Scott and the King Ranch were surprised to see that the average inbreeding for the ranch’s horses was lower than expected, ranking an average of 1.61 percent for the stallions and 3.49 percent for the mares. It is important to note that these inbreeding values are based solely on ancestry by Old Sorrel or Hickory Bill within the King Ranch line, and are not referring to total inbreeding found across all common ancestry lines in the herd – different lines bring in different genetics. In general, these results suggest only a mild degree of inbreeding, implying low genetic relationships between parents.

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Genetic relationships can be used to help maintain genetics to horses that a breeding program is known for. For the King Ranch, these lines primarily trace back to Peppy San Badger, Mr San Peppy and Old Sorrel.

King Ranch can use information on genetic relationships among stallions to plan future matings.

The study showed, for example, that Taquito Sugar, a King Ranch stallion, possesses the highest genetic relationship to Old Sorrel (14.8 percent) among the ranch’s stallions and is related to Mr San Peppy and Peppy San Badger by 14.2 and 25 percent, respectively. Despite these high relationships, Taquito Sugar has an inbreeding value of only 1.9 percent.

The King Ranch can use Taquito Sugar as a stallion to almost any mare on the ranch because although he does possess some relationship to Mr San Peppy and Peppy San Badger, he will not create offspring with high inbreeding. For instance, if a breeder wanted to breed Taquito Sugar to Peppys Sweet Sister (see hypothetical pedigree) the foal would have low inbreeding value but maintain a high genetic relationship.

In contrast to stallions, average genetic relationships of mares were consistently higher to Old Sorrel, Mr San Peppy and Peppy San Badger. Most of the mares were born on King Ranch and were selected first for conformation, then ability under the saddle and third on pedigree.

Stallions tended to be chosen for pedigree more than performance records and to a lesser extent on the basis of their extended pedigree.

The relationships and genetics in King Ranch horses can primarily be found in mares and to a smaller extend in stallions.

Using King Ranch Techniques

How can horse breeders ensure the use of a good breeding program? There are many different ways to maintain a well-planned line breeding program, which makes it possible to achieve low inbreeding levels, while maintaining high genetic relationships to outstanding ancestors.

To demonstrate one way, the inbreeding level is low in Peppys Sweet Sister, despite being double-bred to Mr San Peppy, because the influence of Mr San Peppy has been allowed to decrease. Breeders can practice this same breeding by looking at a pedigree and seeing where common ancestors occur, like what was done with Old Sorrel and his offspring in early matings of the King Ranch line.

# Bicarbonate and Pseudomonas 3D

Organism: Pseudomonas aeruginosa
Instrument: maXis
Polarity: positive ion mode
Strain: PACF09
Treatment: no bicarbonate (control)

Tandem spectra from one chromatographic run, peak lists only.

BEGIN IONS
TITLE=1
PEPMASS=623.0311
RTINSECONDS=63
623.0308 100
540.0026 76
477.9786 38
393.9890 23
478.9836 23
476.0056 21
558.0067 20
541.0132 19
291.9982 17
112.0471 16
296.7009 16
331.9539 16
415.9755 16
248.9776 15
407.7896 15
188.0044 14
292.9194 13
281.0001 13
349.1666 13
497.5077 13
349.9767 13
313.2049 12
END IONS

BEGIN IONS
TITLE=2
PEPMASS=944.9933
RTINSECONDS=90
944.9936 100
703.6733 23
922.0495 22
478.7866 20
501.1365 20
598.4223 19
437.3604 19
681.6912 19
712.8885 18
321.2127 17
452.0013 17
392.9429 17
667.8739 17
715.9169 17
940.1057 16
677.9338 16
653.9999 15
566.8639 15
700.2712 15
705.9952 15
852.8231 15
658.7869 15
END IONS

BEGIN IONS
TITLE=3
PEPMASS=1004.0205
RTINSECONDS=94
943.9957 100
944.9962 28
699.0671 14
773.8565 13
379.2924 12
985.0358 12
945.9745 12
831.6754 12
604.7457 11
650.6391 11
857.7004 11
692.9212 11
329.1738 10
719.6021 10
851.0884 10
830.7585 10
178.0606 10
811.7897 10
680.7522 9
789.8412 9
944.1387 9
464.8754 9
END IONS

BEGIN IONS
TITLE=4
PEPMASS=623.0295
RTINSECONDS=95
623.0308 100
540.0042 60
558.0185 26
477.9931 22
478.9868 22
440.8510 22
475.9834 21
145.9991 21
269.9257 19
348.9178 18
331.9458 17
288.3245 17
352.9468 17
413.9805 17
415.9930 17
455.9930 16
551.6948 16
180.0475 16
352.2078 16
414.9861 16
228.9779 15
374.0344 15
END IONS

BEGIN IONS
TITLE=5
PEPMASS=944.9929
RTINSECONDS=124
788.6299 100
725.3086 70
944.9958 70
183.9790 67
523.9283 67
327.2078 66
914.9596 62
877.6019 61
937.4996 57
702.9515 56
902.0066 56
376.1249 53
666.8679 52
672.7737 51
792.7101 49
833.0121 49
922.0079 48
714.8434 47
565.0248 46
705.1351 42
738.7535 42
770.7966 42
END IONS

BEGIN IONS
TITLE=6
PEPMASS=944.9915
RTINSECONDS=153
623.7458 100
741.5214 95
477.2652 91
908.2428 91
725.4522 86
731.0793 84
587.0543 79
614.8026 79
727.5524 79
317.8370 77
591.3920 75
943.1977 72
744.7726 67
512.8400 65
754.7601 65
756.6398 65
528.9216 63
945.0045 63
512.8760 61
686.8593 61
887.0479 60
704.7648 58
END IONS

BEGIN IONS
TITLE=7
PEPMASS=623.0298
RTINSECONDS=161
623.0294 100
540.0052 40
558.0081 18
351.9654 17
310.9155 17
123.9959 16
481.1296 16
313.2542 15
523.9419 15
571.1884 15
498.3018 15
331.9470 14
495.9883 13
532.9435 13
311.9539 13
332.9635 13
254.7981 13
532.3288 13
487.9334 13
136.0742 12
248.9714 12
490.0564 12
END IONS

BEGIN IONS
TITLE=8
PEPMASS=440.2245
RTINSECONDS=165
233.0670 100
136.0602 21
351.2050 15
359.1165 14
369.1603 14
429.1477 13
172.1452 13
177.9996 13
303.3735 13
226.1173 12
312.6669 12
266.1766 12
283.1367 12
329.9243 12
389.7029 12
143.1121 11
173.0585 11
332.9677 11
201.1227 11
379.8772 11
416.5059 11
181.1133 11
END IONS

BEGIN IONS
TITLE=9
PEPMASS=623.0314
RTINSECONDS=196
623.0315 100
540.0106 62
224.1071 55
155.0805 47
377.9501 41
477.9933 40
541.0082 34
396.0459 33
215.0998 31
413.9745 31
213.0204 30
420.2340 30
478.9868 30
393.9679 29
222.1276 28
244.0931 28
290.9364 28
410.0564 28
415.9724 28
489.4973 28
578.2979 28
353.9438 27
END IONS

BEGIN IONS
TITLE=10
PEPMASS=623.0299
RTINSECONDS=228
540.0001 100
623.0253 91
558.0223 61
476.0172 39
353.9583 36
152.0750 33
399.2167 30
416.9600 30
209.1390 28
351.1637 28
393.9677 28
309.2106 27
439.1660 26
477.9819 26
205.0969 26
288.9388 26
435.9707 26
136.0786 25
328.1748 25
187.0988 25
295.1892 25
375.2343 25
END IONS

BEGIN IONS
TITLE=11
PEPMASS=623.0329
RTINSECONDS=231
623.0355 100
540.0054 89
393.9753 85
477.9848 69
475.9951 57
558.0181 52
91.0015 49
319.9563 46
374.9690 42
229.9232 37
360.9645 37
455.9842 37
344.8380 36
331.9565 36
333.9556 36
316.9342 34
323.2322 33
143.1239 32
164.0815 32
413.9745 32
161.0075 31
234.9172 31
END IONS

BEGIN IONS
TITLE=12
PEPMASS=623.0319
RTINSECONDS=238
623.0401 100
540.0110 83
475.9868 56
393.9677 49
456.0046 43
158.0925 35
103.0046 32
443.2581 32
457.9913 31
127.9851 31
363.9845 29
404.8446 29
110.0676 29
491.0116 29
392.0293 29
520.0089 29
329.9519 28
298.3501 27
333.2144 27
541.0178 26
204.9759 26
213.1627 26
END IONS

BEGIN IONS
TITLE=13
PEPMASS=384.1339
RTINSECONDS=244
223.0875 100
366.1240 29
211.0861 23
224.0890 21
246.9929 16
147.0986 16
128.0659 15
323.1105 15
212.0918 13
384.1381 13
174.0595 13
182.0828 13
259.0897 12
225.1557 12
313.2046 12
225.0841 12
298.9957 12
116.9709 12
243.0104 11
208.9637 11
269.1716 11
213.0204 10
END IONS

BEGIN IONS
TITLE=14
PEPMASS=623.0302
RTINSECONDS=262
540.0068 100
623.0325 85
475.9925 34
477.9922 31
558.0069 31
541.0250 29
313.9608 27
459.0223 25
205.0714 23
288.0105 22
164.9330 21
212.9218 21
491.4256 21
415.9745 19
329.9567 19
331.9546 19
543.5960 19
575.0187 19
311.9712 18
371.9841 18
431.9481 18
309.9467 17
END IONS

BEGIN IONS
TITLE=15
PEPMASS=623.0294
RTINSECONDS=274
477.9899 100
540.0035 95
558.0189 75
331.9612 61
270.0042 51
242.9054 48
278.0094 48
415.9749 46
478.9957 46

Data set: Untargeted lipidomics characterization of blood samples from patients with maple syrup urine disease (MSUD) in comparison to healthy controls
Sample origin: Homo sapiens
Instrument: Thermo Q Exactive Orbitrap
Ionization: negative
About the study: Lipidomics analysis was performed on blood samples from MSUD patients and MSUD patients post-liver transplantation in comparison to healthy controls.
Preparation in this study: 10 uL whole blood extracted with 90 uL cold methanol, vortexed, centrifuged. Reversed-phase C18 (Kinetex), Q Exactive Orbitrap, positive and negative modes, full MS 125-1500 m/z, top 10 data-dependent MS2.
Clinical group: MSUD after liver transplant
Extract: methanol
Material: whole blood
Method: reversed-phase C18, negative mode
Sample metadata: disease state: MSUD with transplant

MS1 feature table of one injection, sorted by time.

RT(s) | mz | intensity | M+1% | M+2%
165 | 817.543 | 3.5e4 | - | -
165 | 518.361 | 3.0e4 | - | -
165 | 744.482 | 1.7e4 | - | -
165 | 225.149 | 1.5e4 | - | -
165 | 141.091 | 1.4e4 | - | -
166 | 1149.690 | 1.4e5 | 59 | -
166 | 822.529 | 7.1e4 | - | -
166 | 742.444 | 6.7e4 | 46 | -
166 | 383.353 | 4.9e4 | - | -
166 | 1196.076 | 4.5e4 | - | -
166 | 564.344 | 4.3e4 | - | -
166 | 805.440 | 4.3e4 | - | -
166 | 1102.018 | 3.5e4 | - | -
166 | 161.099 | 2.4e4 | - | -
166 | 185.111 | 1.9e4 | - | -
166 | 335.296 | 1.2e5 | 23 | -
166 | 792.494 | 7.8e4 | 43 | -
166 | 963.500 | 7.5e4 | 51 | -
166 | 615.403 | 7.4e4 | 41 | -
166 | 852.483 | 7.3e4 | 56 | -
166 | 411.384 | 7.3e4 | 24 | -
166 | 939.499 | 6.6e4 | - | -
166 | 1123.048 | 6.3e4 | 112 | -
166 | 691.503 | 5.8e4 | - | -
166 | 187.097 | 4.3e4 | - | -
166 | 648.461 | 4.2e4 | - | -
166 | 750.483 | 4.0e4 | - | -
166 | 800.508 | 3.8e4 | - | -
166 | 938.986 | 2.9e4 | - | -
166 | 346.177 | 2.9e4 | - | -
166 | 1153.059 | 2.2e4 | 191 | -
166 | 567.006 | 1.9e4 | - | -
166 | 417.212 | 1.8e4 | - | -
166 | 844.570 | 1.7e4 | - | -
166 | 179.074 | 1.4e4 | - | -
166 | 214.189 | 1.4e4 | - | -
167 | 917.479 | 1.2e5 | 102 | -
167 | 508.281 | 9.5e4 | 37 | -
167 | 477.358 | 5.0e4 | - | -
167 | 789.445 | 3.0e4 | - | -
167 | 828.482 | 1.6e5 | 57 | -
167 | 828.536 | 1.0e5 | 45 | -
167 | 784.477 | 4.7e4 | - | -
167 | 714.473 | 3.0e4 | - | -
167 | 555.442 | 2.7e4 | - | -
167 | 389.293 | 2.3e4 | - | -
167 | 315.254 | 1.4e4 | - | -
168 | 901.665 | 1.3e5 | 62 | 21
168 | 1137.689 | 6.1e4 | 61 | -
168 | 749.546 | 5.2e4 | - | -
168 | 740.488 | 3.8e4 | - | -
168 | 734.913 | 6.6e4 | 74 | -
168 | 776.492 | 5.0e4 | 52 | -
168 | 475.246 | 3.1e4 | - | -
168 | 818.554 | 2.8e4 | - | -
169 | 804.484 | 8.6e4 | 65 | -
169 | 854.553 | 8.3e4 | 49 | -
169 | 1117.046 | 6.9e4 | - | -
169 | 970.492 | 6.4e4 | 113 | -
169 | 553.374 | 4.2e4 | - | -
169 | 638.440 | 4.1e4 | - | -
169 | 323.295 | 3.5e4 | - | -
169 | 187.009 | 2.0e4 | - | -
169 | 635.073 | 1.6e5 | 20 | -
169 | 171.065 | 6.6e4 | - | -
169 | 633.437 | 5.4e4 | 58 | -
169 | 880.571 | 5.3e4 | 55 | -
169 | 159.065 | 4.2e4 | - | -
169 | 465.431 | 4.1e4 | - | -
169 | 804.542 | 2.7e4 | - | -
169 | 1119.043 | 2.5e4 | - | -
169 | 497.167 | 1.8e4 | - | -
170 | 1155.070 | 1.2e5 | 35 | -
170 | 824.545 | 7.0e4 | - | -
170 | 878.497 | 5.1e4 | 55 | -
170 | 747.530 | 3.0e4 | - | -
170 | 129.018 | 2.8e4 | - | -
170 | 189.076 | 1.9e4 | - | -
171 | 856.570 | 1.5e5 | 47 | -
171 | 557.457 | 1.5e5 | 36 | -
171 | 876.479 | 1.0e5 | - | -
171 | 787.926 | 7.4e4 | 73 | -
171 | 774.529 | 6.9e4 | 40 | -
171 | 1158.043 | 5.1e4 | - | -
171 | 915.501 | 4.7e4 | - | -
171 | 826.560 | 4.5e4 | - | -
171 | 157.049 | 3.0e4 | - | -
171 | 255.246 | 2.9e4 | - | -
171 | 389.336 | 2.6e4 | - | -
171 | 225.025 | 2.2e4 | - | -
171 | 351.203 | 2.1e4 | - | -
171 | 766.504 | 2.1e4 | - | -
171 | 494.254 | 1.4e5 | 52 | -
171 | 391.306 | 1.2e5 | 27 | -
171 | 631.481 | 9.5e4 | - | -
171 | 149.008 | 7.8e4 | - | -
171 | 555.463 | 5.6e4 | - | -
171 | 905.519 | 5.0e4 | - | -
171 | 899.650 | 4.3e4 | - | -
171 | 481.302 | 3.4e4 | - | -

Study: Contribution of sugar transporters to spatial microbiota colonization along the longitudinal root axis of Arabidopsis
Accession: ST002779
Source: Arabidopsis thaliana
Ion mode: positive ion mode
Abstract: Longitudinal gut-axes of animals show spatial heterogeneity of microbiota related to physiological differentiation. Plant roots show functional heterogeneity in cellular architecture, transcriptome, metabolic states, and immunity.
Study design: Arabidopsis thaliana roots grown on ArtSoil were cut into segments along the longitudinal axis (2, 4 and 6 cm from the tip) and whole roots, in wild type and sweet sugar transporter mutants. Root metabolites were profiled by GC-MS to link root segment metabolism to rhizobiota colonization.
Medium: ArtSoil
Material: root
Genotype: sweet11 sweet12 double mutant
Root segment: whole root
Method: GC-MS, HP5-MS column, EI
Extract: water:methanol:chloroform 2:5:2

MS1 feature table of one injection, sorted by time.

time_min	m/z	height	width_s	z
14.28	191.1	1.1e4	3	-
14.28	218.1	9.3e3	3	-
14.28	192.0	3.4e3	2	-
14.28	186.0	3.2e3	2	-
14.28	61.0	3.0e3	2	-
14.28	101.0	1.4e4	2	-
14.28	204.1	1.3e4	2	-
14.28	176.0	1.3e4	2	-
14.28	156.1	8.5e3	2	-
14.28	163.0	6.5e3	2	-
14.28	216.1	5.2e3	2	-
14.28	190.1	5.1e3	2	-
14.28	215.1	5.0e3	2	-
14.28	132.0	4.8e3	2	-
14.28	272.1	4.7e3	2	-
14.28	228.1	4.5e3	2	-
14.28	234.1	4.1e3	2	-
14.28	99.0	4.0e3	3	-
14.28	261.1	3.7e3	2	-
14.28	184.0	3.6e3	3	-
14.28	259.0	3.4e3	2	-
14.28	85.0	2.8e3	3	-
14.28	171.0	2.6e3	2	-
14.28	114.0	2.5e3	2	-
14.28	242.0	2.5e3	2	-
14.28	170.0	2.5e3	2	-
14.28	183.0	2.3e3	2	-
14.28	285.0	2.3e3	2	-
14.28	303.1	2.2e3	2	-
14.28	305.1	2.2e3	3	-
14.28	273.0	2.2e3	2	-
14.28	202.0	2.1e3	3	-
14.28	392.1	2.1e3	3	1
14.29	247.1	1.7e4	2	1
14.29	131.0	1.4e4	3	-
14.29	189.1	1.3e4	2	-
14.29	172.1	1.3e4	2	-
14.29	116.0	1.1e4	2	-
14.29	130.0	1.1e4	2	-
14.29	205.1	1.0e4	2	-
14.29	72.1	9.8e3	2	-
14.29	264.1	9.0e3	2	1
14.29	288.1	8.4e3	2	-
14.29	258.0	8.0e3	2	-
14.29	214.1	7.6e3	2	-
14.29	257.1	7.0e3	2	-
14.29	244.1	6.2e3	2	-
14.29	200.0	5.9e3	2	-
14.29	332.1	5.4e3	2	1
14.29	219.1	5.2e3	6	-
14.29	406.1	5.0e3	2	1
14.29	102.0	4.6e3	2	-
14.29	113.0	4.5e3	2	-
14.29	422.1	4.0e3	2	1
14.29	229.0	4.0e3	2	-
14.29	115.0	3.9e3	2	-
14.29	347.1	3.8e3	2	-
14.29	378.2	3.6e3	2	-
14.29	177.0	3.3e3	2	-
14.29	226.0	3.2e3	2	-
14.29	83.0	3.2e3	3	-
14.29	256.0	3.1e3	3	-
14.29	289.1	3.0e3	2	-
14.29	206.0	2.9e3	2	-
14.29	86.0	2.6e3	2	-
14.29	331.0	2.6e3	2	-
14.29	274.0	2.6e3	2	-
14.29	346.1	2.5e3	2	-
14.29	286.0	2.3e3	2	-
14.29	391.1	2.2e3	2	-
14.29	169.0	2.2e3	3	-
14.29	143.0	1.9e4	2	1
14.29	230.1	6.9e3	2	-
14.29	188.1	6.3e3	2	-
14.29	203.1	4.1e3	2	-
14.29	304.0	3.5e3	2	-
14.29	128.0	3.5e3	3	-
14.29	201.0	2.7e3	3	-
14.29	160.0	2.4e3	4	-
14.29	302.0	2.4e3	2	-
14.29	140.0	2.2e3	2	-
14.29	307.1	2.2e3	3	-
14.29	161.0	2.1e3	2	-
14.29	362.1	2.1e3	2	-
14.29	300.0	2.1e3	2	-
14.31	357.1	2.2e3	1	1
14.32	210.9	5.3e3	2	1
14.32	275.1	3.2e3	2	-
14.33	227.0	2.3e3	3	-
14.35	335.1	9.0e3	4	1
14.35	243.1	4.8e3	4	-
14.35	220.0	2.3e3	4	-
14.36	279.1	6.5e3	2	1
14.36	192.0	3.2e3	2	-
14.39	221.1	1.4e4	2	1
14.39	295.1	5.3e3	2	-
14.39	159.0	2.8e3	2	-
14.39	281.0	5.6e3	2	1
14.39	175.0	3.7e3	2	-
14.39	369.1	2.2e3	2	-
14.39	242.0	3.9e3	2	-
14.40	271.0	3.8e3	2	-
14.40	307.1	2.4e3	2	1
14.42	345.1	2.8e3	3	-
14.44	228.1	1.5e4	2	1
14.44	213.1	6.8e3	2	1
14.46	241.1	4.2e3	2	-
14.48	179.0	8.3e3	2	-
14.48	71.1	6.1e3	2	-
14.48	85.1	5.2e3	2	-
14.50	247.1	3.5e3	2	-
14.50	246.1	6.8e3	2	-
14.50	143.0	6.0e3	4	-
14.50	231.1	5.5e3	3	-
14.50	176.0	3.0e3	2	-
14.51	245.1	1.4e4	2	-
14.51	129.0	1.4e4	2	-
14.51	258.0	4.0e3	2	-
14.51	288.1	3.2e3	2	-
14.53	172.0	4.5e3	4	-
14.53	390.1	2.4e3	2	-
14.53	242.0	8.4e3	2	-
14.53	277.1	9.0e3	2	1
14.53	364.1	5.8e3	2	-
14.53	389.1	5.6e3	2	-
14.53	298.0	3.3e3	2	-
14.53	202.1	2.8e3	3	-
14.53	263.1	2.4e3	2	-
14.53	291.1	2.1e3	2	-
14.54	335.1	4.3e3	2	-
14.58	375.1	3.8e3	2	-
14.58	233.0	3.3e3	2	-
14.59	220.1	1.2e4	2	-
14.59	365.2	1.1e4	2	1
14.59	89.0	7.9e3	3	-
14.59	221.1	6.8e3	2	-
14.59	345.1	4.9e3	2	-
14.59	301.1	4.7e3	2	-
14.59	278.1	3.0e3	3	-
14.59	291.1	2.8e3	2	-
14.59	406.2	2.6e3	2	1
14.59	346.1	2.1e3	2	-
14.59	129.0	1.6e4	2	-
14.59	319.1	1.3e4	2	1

Choosing the proper sire and dam mating is also important when trying to minimize inbreeding in herds. For example, if a mare was chosen with an inbreeding value of 16 percent and was mated to Taquito Sugar (with no close relationship to each other), the inbreeding of the foal would be low, not because of the inbreeding levels of the parents, but because the parents were not closely related. Breeders should be aware of the inbreeding levels of both potential parents to ensure that proper inbreeding levels are maintained.

A second way would be allowing outside sources to bring in new genetics into the herd. Outbreeding can also produce these low inbreeding coefficients through the periodic purchase and/or lease of outside stallions and mares from somewhat different genetic lines. The King Ranch has been able to do this and create an open population that has infused new genes for desired traits (i.e., show earnings for cutting ability) into their bloodlines.

Any breeder can be successful in creating a breeding program. The main focus should be on maintaining relationships, or bloodlines, that the breeder is known for and keeping inbreeding low. The King Ranch has been able to do this for the past 100 years. With the information from the Kingsville study, the King Ranch can continue “to maintain historic, foundation, excellent cow-sense pedigrees while reaching toward the future” for many years to come.

AQHA Member Benefits

Did you know that AQHA members get FREE admission to the American Quarter Horse Hall of Fame & Museum in Amarillo? Walk among legends like Old Sorrel, enjoy artwork and memorabilia from our Hall of Fame inductees and purchase merchandise from our store.  This is just one of the many benefits of being an AQHA member. Purchase your membership today and reap the fantastic rewards!